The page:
One World welcomes the 5-4 ruling of the Supreme Court of the United States upholding Obamacare while leaving the health safety net open for further reform in the interest of the future of health care.
“We the People of the United States, in Order to form a more perfect Union, establish Justice, insure domestic Tranquility, provide for the common defence, promote the general Welfare, and secure the Blessings of Liberty to ourselves and our Posterity, do ordain and establish this Constitution for the United States of America.”
Preamble, US Constitution
America is waiting in baited breath for the Supremes to decide the fate of the signature achievement of this presidency: Obamacare.
At the end of a long string of noble intents to provide all Americans with affordable health care – Teddy care, LBJ’s Great Society care, and Hillarycare – finally Barack Obama mandated universal health care, legislation to put the onus on the consumer to buy health insurance and to create a market where that insurance can purportedly be affordably purchased by 2014, ideally, to eradicate both the unwillingness and the inability to be insured: Willingness to Pay (WTP) and Ability to Pay (ATP).
Insurance enables risk pooling and sharing.
The case before the United States Supreme Court was the constitutionality of the federal government requiring individual Americans to buy health insurance, akin to auto insurance, if they can afford in the private markets with or without employer subsidies, or if they cannot afford – in the government created health insurance exchanges, the insurance plans constrained by the legislation to leave no health care situation not covered notwithstanding the cost.
Obamacare has indeed achieved the medical ethic and the principle. There is nothing unconstitutional about all Americans being required to remain healthy in the general welfare of our country, when suicidal tendencies are considered mental health problems under the law.
Affordability of our general welfare, however, is at issue, both for the nation and the citizen, the willingness of the citizen to remain healthy being a Hobson’s choice. Of what use is a mandate, as noble, ideal and pragmatic as it may be, if it is not within the economic reach of all?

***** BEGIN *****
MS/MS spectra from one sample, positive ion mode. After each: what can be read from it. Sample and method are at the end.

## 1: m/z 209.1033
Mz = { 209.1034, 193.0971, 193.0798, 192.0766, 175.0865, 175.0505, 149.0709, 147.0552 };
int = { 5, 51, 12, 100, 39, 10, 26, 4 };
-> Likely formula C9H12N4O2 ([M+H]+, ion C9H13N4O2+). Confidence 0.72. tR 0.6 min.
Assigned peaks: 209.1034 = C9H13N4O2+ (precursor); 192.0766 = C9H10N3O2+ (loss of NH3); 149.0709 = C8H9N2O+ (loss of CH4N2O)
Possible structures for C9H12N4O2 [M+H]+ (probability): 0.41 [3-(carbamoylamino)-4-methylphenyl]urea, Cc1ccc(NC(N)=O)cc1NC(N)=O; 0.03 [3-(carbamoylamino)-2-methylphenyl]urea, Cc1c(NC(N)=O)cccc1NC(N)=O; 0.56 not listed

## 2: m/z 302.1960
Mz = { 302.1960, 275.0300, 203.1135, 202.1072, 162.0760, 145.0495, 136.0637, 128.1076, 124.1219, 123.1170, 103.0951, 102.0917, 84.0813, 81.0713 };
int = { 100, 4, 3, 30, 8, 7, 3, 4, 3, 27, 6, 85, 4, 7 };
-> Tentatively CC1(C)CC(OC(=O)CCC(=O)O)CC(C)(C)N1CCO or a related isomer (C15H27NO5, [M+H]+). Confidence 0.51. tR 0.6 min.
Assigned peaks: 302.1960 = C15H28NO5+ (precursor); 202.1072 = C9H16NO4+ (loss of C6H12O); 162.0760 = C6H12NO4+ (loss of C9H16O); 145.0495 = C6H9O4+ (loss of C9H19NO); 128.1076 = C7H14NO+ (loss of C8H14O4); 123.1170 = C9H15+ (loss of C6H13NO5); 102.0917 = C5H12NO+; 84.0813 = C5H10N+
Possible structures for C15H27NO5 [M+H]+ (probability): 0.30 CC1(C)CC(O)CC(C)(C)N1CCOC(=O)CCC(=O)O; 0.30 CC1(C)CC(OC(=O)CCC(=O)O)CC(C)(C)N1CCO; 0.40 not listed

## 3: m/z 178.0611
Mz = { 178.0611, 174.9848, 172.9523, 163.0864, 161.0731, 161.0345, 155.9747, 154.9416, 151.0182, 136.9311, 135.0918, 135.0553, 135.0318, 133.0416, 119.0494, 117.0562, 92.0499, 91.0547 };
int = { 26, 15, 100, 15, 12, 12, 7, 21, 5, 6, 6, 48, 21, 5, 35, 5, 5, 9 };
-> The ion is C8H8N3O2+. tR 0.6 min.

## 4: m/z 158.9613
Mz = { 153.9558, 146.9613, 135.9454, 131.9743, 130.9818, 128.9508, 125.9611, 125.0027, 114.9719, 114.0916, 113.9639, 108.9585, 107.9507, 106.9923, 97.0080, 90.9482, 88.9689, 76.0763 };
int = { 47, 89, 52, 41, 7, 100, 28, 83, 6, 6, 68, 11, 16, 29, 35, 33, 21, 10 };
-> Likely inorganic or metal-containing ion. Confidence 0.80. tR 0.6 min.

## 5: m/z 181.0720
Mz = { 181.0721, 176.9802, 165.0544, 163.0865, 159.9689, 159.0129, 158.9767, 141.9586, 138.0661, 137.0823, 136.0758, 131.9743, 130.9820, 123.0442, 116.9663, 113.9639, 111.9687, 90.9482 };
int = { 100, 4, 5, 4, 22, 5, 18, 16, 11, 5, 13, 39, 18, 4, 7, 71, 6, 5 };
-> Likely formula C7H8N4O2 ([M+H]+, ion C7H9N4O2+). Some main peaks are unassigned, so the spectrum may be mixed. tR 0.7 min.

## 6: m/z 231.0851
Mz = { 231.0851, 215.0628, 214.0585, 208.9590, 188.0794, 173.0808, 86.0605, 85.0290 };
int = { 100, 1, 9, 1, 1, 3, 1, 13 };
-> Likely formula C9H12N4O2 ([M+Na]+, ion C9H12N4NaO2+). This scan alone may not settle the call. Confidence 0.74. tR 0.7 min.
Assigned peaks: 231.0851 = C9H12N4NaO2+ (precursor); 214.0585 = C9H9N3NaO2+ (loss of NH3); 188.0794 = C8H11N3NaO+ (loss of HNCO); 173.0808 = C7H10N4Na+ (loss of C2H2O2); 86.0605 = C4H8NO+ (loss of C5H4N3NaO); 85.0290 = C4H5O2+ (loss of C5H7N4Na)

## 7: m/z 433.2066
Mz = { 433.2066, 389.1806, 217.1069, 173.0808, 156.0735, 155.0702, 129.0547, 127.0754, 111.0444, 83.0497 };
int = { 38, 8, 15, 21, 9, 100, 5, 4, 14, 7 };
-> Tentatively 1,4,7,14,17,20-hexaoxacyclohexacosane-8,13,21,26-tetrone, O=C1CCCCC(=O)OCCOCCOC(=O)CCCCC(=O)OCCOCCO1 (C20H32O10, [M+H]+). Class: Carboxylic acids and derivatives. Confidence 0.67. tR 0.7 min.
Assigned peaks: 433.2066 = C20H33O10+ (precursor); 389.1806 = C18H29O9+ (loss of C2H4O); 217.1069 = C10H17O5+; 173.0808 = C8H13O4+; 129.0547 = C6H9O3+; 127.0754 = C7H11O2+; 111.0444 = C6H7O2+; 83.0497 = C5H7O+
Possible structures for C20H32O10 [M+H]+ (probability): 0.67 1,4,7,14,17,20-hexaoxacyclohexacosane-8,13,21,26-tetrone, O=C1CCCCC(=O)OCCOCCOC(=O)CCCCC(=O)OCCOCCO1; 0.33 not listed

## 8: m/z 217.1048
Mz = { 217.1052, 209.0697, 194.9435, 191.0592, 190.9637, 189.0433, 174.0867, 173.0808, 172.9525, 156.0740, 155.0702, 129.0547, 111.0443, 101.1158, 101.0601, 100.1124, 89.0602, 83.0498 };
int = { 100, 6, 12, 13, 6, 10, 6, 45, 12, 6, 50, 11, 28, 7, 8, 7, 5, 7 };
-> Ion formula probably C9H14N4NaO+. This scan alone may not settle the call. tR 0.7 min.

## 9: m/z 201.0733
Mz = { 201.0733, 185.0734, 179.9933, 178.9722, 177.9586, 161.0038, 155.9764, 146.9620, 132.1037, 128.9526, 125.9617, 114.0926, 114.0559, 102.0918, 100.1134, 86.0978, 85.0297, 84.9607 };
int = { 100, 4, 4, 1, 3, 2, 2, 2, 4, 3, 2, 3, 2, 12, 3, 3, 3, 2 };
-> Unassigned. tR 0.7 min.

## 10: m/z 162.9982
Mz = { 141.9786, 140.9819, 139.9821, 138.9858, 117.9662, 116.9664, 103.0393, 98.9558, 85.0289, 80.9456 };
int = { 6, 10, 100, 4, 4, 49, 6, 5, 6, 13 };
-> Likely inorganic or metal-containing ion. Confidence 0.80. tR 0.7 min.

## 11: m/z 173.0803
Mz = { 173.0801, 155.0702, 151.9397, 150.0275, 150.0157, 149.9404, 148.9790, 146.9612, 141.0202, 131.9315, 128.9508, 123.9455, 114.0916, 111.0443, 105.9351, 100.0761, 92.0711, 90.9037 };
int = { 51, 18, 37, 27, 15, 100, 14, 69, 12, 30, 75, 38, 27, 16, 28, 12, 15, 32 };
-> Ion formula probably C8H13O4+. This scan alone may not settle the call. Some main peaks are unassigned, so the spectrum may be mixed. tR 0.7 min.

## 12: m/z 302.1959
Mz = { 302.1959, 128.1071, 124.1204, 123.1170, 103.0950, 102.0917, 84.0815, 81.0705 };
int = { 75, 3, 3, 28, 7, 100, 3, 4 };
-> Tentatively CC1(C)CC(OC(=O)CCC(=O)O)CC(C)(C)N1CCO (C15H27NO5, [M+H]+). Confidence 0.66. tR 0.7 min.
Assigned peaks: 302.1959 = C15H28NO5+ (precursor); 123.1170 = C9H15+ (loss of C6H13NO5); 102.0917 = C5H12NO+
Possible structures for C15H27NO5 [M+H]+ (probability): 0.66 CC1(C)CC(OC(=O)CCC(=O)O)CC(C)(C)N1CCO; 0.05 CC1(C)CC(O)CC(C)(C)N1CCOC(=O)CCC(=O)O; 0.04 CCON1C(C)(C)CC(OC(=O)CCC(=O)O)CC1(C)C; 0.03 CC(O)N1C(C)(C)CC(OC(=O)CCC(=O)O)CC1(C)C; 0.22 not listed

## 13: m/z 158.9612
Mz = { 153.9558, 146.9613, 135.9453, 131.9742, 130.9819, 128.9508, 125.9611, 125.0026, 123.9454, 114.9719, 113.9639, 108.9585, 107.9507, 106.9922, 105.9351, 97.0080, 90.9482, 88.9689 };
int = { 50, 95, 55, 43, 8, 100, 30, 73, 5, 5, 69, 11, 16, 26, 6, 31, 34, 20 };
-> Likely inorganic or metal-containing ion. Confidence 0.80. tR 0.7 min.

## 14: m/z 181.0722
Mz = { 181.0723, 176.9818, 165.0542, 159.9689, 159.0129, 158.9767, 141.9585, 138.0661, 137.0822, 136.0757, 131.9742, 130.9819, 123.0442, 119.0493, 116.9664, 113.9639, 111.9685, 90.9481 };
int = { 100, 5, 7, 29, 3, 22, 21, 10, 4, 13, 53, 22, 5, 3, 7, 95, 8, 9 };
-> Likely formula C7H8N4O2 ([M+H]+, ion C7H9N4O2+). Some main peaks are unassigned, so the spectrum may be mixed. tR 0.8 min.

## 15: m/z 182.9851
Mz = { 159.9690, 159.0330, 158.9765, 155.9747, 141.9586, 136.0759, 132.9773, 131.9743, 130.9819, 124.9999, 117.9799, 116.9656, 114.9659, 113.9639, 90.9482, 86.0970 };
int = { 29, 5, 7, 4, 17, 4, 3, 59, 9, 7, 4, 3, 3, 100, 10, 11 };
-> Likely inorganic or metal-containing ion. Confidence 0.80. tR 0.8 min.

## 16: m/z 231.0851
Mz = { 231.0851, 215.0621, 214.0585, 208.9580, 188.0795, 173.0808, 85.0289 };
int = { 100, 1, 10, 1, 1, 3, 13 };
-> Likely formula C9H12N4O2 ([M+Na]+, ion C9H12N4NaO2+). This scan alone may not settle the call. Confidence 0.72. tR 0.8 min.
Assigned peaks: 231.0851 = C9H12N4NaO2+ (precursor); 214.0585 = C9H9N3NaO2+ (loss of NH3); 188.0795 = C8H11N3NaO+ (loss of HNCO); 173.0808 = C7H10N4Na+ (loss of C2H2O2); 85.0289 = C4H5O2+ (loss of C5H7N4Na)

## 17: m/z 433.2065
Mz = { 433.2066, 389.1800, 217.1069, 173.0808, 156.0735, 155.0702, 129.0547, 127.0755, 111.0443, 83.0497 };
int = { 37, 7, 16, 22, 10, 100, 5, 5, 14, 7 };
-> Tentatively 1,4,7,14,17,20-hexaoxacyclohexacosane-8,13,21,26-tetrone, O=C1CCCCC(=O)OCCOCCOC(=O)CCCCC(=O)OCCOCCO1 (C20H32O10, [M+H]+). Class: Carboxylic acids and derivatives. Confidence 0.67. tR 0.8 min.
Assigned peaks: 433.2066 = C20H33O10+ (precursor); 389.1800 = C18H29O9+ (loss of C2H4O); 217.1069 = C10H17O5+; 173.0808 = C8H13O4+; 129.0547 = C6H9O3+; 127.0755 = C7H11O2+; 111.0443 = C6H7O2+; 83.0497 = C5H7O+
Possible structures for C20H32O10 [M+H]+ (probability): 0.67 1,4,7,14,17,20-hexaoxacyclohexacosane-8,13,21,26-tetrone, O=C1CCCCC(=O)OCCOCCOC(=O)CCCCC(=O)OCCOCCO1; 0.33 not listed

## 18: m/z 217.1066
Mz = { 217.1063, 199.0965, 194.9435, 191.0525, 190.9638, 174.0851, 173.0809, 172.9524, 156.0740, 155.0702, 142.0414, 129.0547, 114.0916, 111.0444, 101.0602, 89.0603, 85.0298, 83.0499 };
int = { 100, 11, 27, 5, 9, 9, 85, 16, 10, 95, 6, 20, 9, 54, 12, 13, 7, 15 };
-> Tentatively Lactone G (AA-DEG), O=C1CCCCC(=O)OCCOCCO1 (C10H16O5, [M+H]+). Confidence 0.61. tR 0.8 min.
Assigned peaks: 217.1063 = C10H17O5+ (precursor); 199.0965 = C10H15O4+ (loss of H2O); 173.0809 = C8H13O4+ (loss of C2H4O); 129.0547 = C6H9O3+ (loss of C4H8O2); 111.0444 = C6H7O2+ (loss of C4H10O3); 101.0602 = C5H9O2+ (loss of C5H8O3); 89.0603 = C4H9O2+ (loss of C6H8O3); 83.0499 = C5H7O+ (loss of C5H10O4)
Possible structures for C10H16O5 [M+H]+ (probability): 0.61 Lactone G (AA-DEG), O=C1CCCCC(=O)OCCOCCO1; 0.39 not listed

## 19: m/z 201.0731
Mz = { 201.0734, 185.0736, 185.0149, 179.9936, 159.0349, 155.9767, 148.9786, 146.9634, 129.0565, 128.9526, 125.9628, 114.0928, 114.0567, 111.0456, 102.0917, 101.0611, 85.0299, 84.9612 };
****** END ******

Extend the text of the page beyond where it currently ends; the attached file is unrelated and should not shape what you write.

The president claims that 2014 and after, as the nation’s economy grows, government obligations to pay for the enforcement of the law will not be oppressive on the budgets of either the federal government or the states, and the implementation of the law will intrinsically lower health care costs because of economies of scale created by the health insurance exchanges and investments – public and private – made in improving the process efficiency of dispensing health care, more generally known by the phrase ‘health innovations.’
Health care is a mandatory government expenditure. In particular, since Lyndon Baines Johnson (LBJ)’s Great Society programs, health care has grown as a share of the federal budget. Many estimates show that despite the president’s claims, by 2032 health care costs of the government will equal the entire federal budget of 2012.
LBJ-care must be reformed to create a necessary and fiscally viable health safety net. Obamacare does not do that. At least not yet.
It is important to note here that there is no cap on how high insurance costs can rise even if all 315 million Americans in a world of 7 billion people are required to be precautionary in their preventive and primary health because the cost of insurance is determined by the cost of health care provisioning – doctors and their education, support staff and their training, medicines and pharmaceutical research, and equipment for all types of health care.
The US market alone is insufficient in scale to provide the necessary economies of scale to make a universal health care mandate – within the current public-private market structure (defined as the equilibrium between health care supply and health care demand) of the health industry – universally affordable both for the government and the private citizen in a manner insulated from the vicissitudes of business cycles unlike welfare reform.
Obamacare must, therefore, be reformed further in its details by the United States Congress before it is fully implemented at a cost to the taxpayer in 2014, especially under the current economic duress, while adhering to the essential healthcare principles the current legislation is predicated upon.
Any future reform of Obamacare must solve the problem the current law had set out to solve: lowering health care costs for the government and the citizen to be able to afford universal health care.